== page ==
One can’t help but wonder if this isn’t a romanticized version of reality, as well as a simplified way to explain why a woman would choose a career over marriage.

Whatever her reasoning, we know that she chose to study painting.

Aileen Cherry enrolled at the Ontario College of Art in 1920, studying under Lismer among other well established artists and teachers.

We also know that she took summer classes where she learned to paint “en plein air”, and her love of Ontario lakes and countryside was established.

There has been a tendency to characterize Cherry as a recluse and an eccentric who hid her paintings away rather than share them with the public.

She didn't marry and didn’t often sell her work, but those who knew her described her as a friendly, happy person.

Perhaps she painted because she loved to paint and didn't need to sell her artwork, so she didn't. We don't know her reasoning, and we can't ask her now!

After graduating from OCA in 1924, Aileen Cherry went on a painting trip to California and New Mexico. 

Her paintings were accepted into Group Exhibitions at the National Gallery in Ottawa, The Museum of Fine Arts in Montreal and at the Art Gallery of Toronto, as well as in New York.

Aileen also travelled to Europe to paint in 1954. Her diary from that time has been quoted several times: She wrote, “How few rivers I have seen since leaving Canada….The formalized style of landscape (here) has little appeal for me.”9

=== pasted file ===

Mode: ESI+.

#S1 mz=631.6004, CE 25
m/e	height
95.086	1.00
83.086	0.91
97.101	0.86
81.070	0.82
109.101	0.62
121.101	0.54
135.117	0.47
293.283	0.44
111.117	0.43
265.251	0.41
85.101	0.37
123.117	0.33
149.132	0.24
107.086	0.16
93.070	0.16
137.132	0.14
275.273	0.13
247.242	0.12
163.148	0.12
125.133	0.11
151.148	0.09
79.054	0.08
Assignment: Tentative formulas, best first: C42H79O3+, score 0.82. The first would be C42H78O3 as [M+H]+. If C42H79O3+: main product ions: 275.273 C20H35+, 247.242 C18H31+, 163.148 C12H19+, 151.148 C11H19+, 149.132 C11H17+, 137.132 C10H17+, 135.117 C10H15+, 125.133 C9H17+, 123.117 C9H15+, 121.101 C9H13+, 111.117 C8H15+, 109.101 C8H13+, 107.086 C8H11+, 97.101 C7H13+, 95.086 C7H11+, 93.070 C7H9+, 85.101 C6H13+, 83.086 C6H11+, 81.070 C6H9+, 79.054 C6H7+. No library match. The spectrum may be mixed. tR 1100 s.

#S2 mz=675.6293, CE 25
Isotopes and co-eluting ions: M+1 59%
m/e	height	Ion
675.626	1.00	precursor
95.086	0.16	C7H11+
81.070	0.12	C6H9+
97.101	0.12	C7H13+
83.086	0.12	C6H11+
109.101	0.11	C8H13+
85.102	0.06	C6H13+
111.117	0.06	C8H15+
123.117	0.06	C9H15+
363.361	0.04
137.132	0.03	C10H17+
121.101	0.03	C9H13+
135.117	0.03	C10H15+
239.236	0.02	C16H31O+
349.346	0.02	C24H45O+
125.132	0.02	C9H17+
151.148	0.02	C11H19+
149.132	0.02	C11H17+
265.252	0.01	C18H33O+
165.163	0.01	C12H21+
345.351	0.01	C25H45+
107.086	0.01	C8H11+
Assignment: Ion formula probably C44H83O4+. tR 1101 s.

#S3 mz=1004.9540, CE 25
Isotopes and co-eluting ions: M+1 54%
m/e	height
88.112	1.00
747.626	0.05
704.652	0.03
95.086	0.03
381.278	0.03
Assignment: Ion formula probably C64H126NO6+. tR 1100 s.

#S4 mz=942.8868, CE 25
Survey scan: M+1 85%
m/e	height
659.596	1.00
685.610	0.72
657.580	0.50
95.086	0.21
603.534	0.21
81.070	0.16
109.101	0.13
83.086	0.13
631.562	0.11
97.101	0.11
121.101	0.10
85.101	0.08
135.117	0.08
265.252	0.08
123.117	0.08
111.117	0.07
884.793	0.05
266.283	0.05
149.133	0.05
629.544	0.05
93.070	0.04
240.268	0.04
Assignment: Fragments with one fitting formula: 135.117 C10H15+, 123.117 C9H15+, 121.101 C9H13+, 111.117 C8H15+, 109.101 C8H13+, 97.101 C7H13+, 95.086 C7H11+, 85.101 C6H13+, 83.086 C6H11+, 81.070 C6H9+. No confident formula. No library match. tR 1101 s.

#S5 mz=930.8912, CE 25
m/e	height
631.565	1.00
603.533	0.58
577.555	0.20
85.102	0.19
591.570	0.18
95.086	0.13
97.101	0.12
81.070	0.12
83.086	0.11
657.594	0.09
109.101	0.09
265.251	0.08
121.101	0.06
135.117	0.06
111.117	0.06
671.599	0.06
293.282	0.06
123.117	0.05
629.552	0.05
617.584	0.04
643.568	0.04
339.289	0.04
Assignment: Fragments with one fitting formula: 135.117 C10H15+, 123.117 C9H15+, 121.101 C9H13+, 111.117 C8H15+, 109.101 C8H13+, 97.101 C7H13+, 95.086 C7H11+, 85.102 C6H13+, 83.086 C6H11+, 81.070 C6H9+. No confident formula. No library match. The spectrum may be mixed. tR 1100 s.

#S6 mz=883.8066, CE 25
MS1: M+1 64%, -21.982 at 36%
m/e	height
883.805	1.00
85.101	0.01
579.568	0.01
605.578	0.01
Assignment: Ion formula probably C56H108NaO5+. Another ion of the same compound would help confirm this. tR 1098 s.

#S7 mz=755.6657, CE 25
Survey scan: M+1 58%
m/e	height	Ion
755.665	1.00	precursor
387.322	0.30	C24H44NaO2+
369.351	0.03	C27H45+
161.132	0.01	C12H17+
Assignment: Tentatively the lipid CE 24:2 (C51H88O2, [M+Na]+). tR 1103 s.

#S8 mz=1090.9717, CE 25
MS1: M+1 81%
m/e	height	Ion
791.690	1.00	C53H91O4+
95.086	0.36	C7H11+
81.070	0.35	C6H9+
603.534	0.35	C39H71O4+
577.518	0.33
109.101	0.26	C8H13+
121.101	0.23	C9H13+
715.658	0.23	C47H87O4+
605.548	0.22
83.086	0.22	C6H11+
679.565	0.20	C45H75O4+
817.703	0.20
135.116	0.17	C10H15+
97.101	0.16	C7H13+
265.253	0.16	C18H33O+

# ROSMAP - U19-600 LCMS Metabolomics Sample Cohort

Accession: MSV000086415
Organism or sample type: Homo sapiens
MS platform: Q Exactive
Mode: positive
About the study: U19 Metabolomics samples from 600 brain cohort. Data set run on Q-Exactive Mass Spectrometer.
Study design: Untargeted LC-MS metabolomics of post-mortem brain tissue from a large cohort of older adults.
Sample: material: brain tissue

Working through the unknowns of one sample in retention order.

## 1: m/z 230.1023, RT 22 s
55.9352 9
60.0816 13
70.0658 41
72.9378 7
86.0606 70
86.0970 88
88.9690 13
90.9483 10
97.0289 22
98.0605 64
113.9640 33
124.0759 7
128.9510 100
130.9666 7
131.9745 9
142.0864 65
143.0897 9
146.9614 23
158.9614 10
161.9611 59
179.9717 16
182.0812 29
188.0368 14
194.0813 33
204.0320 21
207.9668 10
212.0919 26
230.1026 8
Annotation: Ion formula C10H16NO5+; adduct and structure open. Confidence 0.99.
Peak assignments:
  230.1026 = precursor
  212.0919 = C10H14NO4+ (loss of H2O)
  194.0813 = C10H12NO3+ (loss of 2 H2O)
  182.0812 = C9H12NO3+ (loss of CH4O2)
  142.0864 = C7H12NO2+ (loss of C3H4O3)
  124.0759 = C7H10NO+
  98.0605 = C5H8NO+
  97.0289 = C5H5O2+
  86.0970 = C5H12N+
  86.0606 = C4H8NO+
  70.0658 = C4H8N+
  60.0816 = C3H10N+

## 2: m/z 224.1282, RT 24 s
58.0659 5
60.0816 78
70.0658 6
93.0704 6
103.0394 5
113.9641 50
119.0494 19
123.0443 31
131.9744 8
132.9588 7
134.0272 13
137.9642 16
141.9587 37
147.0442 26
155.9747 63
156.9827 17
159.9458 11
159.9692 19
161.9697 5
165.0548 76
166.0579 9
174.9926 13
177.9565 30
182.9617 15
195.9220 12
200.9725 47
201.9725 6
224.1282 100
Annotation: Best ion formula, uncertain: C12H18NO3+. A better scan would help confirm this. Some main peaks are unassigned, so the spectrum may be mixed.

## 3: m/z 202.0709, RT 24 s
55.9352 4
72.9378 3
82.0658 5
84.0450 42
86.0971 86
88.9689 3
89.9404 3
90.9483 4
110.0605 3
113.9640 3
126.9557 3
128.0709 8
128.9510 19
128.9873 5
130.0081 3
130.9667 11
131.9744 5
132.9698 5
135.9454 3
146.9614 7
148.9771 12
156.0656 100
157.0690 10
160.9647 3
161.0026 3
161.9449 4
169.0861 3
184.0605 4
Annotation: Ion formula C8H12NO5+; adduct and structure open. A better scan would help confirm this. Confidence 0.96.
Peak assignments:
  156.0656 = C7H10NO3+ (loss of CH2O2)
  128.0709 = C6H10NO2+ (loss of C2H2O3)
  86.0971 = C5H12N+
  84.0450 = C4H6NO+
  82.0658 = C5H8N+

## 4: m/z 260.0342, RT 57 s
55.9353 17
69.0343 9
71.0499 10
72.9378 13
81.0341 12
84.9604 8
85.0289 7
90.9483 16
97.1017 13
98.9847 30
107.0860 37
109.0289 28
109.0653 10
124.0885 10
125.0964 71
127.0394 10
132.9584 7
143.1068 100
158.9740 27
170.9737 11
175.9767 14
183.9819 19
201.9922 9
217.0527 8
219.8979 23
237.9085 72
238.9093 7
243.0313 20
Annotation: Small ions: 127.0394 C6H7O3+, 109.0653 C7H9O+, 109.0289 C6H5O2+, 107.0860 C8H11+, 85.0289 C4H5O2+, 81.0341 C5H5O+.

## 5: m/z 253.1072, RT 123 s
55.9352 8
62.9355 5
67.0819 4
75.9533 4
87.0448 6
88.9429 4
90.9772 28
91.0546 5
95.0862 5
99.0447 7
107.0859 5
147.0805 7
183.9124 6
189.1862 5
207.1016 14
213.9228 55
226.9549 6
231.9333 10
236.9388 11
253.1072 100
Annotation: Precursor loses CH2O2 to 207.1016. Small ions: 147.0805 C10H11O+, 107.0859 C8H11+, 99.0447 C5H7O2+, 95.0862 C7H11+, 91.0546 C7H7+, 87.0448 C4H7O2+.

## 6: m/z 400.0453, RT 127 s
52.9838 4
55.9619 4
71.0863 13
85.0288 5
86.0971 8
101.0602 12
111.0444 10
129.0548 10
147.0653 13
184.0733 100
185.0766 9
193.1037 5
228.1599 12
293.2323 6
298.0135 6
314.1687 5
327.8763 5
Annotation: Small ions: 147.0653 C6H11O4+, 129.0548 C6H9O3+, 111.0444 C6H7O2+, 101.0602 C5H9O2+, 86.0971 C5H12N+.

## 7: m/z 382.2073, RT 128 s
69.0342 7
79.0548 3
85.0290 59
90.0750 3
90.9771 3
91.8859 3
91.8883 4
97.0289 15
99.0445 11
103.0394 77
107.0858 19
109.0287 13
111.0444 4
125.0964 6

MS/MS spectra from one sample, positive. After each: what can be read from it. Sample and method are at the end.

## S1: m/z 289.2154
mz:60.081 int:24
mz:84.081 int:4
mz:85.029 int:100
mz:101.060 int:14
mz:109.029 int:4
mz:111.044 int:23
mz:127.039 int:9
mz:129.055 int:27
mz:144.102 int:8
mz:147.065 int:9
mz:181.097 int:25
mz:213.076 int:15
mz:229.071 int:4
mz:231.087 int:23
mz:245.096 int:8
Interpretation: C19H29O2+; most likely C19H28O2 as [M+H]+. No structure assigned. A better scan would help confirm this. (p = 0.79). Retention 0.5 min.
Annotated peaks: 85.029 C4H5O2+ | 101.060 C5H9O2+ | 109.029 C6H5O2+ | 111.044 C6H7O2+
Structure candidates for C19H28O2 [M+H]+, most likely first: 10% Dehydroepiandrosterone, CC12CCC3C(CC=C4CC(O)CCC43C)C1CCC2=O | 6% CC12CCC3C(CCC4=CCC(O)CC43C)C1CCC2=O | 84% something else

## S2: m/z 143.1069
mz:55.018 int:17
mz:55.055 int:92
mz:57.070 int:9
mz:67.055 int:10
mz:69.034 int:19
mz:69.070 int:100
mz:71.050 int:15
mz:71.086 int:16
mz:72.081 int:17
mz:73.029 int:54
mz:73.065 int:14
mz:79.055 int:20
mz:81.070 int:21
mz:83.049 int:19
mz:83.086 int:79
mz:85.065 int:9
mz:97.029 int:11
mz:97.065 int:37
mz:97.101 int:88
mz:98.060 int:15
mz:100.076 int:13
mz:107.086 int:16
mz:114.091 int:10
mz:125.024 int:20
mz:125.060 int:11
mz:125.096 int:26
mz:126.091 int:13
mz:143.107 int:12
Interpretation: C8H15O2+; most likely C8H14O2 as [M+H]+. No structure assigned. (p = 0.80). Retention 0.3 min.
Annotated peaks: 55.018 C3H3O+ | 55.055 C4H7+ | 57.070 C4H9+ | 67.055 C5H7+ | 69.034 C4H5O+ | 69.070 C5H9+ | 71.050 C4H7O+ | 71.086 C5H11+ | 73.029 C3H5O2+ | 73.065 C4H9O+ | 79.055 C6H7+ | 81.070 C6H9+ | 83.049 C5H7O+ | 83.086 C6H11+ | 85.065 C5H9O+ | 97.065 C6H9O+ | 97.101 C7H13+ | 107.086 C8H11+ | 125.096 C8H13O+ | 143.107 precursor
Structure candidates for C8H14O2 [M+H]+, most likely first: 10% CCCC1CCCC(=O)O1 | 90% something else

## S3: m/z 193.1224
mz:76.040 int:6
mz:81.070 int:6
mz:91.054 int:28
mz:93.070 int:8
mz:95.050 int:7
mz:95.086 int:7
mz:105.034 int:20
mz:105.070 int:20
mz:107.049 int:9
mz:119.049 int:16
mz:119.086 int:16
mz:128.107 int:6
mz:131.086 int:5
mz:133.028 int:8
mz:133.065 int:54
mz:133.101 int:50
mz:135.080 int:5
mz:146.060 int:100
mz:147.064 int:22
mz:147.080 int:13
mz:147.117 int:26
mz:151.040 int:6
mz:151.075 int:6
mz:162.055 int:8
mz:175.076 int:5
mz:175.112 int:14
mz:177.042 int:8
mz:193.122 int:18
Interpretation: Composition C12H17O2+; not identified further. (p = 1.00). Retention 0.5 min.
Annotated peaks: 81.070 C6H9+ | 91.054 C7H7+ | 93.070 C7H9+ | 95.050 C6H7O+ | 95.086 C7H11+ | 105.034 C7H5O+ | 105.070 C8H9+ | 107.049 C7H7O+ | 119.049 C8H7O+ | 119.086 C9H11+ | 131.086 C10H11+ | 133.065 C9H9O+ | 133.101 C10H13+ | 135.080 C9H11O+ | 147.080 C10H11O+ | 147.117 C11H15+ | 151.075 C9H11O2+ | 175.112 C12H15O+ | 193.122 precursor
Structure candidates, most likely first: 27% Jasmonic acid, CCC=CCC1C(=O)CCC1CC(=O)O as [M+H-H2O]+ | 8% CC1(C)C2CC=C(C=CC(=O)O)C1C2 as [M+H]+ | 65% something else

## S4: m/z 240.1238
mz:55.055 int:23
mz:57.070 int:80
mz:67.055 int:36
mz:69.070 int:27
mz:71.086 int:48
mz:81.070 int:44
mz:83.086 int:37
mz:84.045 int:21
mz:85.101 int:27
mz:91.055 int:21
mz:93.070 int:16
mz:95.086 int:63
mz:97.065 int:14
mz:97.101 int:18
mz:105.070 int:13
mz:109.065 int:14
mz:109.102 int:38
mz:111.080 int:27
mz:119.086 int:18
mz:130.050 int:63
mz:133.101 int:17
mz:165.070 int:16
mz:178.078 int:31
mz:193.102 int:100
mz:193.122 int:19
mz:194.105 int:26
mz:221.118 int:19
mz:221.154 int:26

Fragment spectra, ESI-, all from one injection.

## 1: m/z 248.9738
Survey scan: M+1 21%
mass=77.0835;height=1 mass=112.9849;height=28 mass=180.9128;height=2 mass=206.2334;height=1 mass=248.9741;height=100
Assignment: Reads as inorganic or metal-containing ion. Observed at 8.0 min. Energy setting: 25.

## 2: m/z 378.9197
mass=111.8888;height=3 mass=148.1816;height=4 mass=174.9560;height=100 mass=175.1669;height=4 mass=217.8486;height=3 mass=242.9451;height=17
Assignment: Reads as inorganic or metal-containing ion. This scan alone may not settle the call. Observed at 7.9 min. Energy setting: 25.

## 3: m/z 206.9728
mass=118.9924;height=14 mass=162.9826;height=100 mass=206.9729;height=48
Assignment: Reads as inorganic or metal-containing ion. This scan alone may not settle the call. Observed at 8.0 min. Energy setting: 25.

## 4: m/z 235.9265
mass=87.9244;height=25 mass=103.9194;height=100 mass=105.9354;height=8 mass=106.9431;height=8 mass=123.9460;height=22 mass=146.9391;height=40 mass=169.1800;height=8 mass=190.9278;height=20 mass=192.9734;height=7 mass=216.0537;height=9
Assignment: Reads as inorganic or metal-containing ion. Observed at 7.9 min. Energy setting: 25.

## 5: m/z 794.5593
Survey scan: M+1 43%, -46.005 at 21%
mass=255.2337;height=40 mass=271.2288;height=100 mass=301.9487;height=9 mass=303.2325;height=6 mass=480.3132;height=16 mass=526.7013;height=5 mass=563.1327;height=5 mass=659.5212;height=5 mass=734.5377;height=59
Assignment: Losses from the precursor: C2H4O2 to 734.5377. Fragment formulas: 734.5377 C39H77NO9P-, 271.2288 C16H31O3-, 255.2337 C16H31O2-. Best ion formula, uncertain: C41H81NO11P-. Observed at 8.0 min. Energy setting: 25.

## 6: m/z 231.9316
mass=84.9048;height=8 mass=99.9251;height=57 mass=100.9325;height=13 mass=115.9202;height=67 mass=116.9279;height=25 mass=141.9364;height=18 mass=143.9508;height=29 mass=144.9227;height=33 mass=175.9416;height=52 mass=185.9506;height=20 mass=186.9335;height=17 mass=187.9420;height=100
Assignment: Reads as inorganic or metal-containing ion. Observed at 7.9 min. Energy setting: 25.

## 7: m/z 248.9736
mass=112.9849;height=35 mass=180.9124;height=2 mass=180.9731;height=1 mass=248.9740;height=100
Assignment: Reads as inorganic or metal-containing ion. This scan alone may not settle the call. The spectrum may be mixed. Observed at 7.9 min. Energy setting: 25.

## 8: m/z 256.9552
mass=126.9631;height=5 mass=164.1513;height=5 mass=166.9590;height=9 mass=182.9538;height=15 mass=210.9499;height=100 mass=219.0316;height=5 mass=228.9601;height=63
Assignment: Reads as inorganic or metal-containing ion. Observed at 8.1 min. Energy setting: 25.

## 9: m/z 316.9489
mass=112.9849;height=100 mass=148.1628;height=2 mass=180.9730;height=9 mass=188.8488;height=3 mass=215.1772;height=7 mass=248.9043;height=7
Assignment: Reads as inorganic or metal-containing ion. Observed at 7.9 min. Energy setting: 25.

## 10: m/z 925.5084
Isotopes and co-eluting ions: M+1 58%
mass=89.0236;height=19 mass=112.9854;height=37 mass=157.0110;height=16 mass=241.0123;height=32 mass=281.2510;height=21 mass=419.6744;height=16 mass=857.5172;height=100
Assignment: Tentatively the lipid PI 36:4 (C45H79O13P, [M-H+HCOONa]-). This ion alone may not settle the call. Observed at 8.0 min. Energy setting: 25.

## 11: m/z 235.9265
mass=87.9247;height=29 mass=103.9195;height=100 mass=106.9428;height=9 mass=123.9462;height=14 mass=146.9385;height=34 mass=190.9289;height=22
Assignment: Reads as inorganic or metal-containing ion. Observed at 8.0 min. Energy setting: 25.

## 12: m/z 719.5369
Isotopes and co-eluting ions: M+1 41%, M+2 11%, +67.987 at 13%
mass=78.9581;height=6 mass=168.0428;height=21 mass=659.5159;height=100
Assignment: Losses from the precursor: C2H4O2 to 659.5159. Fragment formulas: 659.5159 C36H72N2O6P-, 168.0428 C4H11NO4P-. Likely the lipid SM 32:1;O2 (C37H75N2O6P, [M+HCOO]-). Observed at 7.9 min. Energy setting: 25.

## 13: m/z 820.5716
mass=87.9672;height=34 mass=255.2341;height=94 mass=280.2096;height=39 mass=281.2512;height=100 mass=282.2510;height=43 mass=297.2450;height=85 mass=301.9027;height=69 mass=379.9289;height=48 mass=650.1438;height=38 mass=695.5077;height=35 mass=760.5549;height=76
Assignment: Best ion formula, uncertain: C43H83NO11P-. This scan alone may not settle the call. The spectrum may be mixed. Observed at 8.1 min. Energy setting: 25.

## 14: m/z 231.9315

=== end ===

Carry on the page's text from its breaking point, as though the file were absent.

We do know that Aileen Cherry lived in a large, lovely home with her parents throughout her lifetime. This allowed her to pursue a career as an artist without having to worry about paying rent, or food or raising children for that matter. She could afford to paint without having to sell her work.

In 1978, Marilyn Linton wrote about her in an article saying, “Cherry was a lady who never played the game…Not part of any art community, not applauded by students nor promoted by patrons, hers was a private and overlooked career.”10

Aileen Cherry died of a heart attack on Wednesday August 27th, 1958.

Friends and neighbours had commented on the fact they had seen her walking downtown and shopping earlier that same day.11 

She was well known, and highly regarded however it would take several decades until her artwork would receive the same recognition.

She is buried beside her parents in Belleville Cemetery.

 

 

We look forward to hosting the show "Two Women - Two Perspectives" Paintings by Aileen Cherry and Philippa Faulkner at the Parrott Gallery later in 2021.

In the meantime, we’d like to acknowledge and thank David Bentley for allowing us to use his Aileen Cherry painting images, and to Trish Clarke for her permission to use the image of The Cherry Home.

For notes and bibliography click HERE